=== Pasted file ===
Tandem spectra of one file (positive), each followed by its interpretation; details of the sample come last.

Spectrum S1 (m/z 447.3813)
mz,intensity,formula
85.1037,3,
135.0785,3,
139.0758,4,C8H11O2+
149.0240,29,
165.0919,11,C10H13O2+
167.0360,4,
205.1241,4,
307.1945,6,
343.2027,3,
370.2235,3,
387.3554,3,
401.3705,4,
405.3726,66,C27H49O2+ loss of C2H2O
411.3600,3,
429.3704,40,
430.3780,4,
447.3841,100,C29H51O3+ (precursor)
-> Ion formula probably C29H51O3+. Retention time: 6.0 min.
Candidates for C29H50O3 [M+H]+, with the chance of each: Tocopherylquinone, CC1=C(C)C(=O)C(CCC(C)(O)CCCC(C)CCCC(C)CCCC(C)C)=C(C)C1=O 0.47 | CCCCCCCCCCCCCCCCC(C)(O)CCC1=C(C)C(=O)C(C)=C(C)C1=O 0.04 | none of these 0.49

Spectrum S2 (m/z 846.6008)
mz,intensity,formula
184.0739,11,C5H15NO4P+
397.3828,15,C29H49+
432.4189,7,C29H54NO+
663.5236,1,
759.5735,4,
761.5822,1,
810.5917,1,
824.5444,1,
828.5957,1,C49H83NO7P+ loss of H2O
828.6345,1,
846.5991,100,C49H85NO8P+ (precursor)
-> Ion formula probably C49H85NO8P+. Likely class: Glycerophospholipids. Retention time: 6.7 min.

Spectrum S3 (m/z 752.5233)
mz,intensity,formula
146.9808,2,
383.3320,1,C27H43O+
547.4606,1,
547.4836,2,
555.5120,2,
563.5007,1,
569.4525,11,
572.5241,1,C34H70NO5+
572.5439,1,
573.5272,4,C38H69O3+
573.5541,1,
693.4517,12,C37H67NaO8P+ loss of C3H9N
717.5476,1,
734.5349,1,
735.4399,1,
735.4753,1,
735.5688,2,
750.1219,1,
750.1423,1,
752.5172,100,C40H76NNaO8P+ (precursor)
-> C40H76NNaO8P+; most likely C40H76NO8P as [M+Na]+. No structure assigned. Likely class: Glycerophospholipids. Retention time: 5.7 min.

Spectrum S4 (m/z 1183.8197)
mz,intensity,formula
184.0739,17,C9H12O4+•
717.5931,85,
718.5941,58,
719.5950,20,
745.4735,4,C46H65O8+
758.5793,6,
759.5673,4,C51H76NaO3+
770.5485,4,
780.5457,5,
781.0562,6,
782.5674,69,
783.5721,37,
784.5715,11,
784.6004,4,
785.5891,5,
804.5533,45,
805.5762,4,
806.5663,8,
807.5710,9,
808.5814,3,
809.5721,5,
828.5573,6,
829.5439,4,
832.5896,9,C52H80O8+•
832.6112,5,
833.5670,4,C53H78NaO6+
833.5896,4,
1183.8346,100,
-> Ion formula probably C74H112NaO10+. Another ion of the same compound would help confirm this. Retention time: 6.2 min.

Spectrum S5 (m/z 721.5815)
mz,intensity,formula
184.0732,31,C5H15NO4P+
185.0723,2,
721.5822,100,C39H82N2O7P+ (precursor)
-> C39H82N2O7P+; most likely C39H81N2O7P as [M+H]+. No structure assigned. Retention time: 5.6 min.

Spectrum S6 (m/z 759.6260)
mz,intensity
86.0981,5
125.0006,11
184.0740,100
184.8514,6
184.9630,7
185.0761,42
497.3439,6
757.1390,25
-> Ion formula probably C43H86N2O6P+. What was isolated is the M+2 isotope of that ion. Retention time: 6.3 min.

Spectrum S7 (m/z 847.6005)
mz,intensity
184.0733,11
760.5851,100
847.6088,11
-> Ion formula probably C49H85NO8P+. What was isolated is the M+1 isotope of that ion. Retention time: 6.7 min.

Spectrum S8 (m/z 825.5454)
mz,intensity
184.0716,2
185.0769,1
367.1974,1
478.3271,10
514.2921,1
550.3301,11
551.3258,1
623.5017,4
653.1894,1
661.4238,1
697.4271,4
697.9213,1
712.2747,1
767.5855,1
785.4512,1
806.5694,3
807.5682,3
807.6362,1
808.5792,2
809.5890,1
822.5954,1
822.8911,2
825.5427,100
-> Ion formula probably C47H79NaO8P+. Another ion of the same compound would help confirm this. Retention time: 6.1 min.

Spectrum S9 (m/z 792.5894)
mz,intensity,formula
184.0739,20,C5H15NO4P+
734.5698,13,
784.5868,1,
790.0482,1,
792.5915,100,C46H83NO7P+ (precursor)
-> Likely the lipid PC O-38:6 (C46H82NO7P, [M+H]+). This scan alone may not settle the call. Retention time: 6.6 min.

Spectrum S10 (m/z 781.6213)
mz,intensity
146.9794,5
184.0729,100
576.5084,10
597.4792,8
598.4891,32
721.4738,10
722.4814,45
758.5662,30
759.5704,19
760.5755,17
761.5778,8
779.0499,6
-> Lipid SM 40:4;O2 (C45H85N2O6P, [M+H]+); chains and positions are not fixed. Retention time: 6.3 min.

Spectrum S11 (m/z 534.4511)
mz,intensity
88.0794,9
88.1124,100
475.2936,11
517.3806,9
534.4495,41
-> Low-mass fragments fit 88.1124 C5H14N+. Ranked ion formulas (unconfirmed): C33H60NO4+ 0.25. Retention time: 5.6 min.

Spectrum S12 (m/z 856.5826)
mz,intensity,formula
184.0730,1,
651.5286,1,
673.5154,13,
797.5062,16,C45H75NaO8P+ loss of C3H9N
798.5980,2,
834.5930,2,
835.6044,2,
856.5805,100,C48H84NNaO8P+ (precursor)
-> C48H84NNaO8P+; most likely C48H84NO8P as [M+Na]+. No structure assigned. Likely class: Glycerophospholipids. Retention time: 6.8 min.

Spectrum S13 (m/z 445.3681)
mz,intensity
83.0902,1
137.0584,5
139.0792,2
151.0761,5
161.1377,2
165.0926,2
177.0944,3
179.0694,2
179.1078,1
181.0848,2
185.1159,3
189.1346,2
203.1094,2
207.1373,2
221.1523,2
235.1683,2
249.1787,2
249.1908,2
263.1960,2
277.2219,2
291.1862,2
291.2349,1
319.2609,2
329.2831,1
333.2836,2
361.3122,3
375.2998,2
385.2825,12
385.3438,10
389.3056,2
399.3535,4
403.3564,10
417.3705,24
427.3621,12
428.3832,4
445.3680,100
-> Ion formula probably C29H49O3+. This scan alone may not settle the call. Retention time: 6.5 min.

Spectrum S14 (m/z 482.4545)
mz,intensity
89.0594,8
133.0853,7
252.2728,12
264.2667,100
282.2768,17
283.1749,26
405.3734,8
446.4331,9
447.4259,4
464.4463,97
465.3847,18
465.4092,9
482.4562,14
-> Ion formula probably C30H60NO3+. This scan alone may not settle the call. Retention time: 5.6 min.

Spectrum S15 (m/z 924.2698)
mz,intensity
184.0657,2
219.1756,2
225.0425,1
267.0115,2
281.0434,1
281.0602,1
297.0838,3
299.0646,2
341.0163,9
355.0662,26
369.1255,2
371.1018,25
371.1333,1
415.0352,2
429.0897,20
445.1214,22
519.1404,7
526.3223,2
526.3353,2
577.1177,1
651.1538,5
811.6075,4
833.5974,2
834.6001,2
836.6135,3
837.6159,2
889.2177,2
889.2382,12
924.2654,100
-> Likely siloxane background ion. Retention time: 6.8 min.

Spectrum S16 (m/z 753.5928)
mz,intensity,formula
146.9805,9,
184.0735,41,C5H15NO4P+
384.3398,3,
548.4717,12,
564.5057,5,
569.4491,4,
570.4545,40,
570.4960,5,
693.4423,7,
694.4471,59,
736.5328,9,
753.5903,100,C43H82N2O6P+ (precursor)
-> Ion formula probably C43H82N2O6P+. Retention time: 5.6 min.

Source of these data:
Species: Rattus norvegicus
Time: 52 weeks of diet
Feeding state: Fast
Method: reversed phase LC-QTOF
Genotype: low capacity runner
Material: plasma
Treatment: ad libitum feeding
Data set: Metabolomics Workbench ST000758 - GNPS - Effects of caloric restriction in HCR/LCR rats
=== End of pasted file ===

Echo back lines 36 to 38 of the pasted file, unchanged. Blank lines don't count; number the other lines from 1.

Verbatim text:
-> Ion formula probably C49H85NO8P+. Likely class: Glycerophospholipids. Retention time: 6.7 min.

Spectrum S3 (m/z 752.5233)
mz,intensity,formula